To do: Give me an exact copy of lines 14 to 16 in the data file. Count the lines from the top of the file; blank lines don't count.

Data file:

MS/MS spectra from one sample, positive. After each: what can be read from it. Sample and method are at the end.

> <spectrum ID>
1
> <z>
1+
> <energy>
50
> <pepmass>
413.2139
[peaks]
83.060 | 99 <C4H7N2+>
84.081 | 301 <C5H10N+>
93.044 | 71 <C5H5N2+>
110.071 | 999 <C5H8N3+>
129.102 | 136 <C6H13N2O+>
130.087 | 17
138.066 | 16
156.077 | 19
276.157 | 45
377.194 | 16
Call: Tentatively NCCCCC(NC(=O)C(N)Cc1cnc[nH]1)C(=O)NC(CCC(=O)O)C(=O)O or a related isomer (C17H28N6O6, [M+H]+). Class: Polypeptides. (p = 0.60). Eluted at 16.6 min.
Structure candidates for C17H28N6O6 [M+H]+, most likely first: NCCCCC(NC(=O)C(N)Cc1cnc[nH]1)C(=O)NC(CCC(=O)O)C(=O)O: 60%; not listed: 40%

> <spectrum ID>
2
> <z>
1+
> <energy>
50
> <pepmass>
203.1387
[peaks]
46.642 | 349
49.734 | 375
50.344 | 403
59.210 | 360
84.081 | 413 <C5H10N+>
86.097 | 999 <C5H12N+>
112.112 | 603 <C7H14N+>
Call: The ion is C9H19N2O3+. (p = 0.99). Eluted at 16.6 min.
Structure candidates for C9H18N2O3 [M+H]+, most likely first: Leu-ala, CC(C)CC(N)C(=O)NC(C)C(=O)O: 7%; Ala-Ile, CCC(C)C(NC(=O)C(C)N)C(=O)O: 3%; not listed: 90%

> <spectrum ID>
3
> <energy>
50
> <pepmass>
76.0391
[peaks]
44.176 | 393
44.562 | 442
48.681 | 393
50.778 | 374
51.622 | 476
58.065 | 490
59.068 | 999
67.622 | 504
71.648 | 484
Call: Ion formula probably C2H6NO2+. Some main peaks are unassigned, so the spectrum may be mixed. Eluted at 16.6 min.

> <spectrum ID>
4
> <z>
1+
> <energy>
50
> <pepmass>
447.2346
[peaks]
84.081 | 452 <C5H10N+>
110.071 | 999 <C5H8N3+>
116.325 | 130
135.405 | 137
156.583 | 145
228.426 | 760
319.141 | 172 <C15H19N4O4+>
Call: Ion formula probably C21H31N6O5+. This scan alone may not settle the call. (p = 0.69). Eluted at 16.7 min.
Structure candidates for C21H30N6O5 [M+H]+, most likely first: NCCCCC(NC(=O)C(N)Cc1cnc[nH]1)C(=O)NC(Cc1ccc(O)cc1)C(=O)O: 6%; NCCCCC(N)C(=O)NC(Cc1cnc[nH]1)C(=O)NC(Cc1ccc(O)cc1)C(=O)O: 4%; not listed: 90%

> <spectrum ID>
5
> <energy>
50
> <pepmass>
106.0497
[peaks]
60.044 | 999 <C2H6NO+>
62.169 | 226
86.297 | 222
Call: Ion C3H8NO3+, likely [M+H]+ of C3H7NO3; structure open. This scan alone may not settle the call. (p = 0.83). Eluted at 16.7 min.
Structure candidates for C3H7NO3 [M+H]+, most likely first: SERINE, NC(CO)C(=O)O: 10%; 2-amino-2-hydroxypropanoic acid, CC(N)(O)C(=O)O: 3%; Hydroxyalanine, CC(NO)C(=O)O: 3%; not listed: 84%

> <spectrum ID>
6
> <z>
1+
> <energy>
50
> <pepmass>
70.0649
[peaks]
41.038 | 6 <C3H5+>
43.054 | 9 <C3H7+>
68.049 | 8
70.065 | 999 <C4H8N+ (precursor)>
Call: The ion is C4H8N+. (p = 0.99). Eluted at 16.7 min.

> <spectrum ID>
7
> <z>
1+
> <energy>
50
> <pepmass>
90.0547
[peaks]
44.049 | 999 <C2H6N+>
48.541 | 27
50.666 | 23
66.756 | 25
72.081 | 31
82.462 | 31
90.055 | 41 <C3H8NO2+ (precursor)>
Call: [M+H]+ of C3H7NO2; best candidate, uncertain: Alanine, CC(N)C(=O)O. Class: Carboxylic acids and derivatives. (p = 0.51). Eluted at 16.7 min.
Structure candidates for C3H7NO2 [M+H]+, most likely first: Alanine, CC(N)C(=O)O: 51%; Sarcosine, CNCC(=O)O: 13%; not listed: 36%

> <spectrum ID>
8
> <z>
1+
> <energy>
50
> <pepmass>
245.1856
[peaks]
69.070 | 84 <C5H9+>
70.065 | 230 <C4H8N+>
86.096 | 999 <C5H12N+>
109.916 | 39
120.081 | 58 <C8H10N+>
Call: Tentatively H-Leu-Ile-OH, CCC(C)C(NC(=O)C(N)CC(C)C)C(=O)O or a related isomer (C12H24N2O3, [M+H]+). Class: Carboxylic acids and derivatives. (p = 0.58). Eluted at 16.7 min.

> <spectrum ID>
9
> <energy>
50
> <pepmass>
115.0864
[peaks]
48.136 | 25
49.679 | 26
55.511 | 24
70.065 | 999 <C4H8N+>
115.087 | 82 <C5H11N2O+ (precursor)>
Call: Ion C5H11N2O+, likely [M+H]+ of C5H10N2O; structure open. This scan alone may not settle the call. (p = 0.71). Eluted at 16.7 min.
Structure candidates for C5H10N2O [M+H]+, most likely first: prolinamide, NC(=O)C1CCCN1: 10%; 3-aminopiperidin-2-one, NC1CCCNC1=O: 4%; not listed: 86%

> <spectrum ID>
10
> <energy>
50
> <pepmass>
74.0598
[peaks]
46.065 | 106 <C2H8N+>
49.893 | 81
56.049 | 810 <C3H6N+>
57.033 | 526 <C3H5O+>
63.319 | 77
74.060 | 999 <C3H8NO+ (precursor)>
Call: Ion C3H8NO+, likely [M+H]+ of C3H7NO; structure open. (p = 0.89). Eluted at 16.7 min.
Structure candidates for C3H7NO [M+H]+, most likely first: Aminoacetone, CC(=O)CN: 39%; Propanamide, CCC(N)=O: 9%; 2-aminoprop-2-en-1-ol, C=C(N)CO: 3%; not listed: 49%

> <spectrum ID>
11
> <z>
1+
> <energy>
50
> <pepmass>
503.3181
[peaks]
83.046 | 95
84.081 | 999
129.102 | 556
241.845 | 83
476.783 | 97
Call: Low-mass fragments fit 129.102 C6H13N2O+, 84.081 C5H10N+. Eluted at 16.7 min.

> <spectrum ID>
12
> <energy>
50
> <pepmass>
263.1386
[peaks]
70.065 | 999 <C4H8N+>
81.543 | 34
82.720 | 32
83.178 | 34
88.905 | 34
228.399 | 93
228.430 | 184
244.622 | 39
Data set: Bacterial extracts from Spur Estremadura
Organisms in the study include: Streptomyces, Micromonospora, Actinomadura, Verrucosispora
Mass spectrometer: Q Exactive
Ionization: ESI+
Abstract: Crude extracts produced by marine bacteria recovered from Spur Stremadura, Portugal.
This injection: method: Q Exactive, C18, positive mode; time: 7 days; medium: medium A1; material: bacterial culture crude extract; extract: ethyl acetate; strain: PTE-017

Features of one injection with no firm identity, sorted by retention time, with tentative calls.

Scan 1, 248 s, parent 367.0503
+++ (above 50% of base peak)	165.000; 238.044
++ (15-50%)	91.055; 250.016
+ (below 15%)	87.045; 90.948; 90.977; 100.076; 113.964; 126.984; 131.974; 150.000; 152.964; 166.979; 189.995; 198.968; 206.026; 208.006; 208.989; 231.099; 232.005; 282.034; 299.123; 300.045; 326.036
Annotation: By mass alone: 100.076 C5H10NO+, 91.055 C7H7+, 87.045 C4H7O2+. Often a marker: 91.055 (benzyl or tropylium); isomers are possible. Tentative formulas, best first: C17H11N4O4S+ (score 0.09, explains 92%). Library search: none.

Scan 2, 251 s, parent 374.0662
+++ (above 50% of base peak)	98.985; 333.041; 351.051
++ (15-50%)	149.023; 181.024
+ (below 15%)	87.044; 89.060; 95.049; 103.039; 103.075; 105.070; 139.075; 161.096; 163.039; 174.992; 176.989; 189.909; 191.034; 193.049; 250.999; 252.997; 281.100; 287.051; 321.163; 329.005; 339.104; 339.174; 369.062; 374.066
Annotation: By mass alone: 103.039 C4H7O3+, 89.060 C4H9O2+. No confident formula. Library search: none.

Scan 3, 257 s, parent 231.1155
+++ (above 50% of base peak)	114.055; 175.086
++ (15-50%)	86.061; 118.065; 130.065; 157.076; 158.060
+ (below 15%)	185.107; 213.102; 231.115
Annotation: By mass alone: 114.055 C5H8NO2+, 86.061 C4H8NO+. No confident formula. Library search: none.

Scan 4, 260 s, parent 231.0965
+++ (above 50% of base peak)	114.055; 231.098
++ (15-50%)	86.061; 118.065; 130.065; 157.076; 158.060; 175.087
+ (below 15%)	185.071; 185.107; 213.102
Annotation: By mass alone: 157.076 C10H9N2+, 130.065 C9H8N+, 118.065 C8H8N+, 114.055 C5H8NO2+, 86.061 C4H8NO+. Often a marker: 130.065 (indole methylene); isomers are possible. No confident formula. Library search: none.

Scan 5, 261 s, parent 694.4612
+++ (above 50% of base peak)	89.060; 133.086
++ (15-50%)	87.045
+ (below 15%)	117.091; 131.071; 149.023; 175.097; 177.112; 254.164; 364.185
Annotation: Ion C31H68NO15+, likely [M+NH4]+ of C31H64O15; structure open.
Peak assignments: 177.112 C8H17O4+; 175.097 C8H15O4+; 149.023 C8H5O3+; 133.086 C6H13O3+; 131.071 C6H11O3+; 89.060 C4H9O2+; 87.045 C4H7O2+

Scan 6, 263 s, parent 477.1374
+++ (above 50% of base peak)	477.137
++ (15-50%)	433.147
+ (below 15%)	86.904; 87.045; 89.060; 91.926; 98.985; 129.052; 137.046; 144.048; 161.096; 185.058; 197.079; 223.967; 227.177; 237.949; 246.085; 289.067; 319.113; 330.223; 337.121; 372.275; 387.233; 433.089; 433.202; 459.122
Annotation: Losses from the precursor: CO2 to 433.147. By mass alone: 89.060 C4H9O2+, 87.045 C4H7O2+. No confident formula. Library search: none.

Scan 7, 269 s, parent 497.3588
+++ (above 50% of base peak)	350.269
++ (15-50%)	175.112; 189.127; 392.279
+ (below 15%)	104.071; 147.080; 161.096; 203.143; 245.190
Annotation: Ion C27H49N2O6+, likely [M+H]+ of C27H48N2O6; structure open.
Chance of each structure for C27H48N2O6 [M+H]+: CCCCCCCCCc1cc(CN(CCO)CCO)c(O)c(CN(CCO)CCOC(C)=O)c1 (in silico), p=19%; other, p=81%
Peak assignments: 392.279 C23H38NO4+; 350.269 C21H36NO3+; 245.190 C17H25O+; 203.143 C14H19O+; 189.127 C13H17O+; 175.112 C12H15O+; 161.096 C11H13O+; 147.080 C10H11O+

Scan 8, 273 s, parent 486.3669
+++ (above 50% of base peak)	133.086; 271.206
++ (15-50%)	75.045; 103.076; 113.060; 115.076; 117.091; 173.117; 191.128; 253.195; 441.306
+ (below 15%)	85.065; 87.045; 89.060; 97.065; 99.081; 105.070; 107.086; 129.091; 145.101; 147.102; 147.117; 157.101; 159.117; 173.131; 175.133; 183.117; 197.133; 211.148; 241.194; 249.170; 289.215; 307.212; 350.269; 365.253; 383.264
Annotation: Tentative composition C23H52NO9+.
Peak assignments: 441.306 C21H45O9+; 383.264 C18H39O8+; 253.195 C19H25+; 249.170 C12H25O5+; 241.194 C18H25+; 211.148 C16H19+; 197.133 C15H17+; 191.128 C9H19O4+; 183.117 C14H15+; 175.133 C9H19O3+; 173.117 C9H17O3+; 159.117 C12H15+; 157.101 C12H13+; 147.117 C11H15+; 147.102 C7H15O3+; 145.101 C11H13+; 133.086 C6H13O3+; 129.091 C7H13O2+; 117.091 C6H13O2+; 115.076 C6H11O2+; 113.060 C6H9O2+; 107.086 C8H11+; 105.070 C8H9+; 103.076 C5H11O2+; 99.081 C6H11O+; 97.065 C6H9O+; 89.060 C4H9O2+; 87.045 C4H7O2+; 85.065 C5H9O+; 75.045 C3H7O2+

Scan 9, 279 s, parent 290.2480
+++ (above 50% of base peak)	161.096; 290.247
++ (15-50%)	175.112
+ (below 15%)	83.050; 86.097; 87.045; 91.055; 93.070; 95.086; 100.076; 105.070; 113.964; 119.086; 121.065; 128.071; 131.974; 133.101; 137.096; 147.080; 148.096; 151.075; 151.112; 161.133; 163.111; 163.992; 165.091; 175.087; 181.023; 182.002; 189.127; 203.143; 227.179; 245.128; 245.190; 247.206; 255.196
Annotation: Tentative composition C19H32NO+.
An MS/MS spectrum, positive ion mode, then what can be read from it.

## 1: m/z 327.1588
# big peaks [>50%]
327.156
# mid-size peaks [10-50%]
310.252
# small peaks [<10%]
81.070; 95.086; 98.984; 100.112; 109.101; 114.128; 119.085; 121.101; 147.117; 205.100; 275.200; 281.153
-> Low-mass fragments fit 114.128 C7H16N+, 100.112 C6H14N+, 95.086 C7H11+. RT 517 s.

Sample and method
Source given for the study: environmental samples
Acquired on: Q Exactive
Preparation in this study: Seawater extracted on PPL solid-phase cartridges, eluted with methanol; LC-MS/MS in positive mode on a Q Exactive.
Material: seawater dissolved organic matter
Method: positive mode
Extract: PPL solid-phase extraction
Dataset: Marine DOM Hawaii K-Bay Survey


110.071 | 999 <C5H8N3+>
129.102 | 136 <C6H13N2O+>
130.087 | 17